HC Deb 28 April 1826 vol 15 cc733-4

On the motion of Mr. Secretary Peel, the order was then read for the third reading of the Criminal Justice bill.

Mr. J. Smith

took that opportunity of requesting the attention of the right hon. Secretary to the defective state of the police of the metropolis, with respect to the apprehension of offenders. At present, notwithstanding the facilities afforded by the magistrates, there was great difficulty in urging the officers to their duty, without the expenditure of large sums of money. In a case that had recently oc- curred, in which the banking house with which he was connected had suffered greatly, their loss had been further aggravated by charges to the extent of 9,000l., incurred by endeavours to secure the offenders. This was an evil of considerable magnitude, and tended directly to the increase of all crimes, except those of the most atrocious nature. Accordingly, it would be found that crimes, attended by acts of violence, were less frequent than formerly; but it was otherwise with respect to those of a fraudulent character.

Mr. Secretary Peel

said, he understood the object of the hon. gentleman to be the establishment of a Board of Police, like that of the Customs or Excise, in order that there might be a regular gradation of authority in that department. He was, however, inclined to doubt the policy of such a measure. He did not consider it desirable to create any new officer with greater powers than those possessed by an ordinary magistrate. He questioned whether the erection of any intermediate authority, between the Secretary of State and the magistracy in general, would not be contrary to the principles of the constitution. The police of the metropolis he certainly did not think defective. One great advantage resulting from it was, that there were always magistrates at hand, to whom the inhabitants could apply for advice and assistance. If, instead of having eight divisions, one chief officer or board were constituted, the hon. gentleman would find he had not advanced one step towards his object. The alteration would only have the effect of complicating the system of police, and lessening the authority and responsibility of the Secretary of State.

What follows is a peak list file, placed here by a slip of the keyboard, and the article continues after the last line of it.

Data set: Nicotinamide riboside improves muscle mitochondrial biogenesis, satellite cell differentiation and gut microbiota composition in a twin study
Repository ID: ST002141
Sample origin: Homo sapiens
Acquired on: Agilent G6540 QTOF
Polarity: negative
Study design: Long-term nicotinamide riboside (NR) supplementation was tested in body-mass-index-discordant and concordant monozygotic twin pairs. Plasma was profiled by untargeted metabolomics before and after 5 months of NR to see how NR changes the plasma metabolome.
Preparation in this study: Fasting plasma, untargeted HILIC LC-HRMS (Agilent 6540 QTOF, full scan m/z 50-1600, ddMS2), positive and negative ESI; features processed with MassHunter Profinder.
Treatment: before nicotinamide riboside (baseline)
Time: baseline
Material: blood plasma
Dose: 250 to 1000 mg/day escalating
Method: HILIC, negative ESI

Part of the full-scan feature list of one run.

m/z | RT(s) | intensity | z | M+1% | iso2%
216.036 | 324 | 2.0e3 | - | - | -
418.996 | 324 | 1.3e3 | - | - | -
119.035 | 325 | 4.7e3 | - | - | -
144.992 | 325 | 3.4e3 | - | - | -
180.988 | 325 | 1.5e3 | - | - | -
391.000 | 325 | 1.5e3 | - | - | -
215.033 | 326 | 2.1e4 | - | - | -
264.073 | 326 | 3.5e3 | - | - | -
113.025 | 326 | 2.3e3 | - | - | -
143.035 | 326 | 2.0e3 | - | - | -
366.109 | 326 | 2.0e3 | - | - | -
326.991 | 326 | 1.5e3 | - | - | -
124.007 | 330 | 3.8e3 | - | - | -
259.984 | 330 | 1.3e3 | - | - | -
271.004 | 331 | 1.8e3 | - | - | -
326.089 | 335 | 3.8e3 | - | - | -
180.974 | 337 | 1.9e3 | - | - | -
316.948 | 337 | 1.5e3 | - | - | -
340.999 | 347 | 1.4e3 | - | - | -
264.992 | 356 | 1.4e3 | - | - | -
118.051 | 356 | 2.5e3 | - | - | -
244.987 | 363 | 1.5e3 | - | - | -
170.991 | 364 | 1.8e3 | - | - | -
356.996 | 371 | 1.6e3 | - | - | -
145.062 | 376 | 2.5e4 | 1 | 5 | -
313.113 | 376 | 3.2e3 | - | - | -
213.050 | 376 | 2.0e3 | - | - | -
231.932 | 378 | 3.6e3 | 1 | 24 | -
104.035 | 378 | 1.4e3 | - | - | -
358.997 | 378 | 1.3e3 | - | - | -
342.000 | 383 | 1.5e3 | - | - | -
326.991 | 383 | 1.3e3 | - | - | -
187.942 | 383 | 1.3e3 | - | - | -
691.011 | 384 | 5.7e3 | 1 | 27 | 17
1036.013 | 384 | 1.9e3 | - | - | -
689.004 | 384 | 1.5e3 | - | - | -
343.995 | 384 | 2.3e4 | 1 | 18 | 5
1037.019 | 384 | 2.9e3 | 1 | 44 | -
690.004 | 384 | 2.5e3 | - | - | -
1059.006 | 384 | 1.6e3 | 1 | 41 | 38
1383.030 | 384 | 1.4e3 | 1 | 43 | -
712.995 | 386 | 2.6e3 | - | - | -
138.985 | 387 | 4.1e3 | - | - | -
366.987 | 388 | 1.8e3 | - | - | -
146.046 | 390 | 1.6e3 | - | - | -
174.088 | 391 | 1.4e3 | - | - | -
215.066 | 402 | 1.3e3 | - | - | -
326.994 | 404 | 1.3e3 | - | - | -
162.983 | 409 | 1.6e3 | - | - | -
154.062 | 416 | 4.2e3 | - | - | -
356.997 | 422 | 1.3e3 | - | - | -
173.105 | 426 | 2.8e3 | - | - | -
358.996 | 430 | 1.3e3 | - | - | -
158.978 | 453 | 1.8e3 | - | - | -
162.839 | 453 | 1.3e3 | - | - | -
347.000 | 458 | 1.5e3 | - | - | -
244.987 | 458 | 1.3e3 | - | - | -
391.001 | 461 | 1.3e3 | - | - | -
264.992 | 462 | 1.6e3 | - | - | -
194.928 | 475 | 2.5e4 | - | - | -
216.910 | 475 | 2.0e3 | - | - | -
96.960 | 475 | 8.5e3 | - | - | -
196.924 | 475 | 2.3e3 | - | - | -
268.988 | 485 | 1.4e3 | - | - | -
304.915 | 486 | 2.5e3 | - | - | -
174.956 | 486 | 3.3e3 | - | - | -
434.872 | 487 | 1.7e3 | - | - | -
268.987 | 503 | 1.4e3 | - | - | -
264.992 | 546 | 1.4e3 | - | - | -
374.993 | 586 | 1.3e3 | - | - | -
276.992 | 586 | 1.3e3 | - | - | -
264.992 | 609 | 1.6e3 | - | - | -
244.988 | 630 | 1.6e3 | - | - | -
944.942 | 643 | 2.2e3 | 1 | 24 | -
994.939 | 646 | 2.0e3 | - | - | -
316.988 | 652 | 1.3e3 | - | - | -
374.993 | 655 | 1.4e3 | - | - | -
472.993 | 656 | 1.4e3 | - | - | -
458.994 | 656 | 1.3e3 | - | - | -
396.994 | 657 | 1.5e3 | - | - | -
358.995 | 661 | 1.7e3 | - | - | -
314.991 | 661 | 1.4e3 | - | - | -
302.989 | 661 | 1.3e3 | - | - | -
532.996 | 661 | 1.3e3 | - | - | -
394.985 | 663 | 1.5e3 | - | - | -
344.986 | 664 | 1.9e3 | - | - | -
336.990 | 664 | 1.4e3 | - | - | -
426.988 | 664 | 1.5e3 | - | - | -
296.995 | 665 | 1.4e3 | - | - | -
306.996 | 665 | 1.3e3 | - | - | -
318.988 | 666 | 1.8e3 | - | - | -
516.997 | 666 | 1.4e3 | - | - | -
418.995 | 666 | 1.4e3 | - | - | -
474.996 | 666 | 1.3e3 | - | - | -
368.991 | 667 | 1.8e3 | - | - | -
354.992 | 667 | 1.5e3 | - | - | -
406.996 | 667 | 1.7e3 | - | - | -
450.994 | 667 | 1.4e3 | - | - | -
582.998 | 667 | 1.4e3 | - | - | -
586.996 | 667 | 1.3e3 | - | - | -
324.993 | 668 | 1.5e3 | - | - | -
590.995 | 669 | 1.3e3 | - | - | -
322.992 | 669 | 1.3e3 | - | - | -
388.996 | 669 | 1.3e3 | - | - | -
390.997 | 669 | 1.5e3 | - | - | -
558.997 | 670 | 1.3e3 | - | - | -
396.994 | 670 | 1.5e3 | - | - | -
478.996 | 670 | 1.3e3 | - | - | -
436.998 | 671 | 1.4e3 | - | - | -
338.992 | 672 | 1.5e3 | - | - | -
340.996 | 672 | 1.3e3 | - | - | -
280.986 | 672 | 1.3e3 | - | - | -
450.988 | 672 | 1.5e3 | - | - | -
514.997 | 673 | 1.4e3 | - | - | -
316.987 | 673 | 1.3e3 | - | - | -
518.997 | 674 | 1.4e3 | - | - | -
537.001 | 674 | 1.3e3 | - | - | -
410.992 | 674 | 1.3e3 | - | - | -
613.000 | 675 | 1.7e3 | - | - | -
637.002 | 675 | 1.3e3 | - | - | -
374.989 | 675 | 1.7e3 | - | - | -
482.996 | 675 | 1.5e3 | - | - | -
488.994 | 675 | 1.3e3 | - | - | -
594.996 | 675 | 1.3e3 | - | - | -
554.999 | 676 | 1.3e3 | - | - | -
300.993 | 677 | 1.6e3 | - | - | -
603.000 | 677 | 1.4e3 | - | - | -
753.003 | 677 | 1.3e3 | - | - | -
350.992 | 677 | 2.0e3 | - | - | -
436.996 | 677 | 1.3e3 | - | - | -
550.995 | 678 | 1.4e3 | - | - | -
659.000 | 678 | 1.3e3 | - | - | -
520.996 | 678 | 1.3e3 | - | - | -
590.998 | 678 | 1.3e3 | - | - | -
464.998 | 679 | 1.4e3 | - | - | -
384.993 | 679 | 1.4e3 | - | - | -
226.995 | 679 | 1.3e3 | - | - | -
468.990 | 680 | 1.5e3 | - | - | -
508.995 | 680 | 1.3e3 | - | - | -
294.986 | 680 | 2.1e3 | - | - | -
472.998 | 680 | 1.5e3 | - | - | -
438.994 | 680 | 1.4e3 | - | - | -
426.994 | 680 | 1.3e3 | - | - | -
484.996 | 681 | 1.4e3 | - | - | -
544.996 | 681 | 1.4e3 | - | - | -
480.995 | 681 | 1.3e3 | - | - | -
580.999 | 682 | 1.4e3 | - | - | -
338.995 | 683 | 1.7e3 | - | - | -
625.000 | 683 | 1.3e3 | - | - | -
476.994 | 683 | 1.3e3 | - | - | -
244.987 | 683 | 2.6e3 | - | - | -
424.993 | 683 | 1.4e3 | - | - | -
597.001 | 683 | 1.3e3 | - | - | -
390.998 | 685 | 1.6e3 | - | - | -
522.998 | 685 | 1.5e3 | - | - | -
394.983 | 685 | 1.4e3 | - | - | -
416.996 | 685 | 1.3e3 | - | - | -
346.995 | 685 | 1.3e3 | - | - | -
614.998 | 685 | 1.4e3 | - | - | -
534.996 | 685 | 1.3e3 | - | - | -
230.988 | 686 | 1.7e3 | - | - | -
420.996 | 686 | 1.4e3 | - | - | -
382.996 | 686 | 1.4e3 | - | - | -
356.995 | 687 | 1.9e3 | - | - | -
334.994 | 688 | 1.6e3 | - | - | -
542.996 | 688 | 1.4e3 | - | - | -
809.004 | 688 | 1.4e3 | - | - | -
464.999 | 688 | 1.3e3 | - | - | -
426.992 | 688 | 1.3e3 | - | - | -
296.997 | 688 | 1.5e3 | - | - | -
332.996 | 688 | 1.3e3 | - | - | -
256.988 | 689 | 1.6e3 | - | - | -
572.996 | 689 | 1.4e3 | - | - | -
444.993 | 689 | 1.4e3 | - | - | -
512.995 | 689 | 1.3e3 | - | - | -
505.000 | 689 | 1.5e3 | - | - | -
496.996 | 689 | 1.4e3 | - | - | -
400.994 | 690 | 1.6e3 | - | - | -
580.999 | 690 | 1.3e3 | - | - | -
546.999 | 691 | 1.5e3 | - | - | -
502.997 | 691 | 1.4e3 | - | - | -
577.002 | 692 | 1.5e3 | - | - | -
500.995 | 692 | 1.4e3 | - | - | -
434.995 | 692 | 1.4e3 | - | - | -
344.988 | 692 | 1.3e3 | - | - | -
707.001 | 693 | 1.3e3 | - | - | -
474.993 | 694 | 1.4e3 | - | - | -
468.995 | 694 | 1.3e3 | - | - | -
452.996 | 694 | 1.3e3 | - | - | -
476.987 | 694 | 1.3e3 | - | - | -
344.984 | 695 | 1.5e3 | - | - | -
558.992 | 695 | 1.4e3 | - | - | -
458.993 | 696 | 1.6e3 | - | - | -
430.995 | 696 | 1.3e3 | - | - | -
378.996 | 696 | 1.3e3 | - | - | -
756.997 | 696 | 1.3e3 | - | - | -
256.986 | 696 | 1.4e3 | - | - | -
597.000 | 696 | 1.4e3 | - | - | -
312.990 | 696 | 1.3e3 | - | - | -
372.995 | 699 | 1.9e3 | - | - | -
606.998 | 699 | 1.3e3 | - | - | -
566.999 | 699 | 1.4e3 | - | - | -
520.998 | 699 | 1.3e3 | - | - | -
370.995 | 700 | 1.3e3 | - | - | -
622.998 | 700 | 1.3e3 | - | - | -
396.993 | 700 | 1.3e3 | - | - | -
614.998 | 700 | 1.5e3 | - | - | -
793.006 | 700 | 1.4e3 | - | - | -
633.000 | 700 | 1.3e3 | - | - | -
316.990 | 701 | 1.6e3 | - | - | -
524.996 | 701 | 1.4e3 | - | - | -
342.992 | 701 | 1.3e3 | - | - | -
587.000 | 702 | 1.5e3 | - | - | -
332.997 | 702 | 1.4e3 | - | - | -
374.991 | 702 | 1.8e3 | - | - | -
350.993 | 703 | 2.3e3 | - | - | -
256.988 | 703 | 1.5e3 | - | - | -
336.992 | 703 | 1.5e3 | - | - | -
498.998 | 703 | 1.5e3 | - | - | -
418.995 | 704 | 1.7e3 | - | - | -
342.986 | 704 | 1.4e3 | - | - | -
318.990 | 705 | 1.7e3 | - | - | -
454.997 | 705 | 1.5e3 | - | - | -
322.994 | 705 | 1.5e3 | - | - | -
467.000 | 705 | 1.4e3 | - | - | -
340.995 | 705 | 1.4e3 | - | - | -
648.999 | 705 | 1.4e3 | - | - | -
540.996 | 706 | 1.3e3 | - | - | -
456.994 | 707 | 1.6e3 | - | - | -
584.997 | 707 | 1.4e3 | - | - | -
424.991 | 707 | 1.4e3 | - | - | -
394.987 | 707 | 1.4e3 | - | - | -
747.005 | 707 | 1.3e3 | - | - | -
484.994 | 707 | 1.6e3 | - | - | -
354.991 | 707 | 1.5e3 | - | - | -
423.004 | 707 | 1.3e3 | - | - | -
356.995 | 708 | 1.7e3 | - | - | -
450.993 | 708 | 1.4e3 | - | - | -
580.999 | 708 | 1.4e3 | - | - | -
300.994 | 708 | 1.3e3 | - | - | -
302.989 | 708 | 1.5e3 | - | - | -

Mr. G. Lamb moved the addition of a clause, "that no indictment should be abated, annulled, or discontinued, on any plea of misnomer, or for want of addition; but that in such case, the court should have power speedily to amend the error according to the affidavits, and proceed with the trial forthwith."

Mr. Secretary peel

agreed, that it was desirable that every facility for the escape of the guilty should be removed, if by so doing no security was taken from the innocent. On this principle, he saw no objection to the clause.

The clause was added by way of rider, and the bill passed.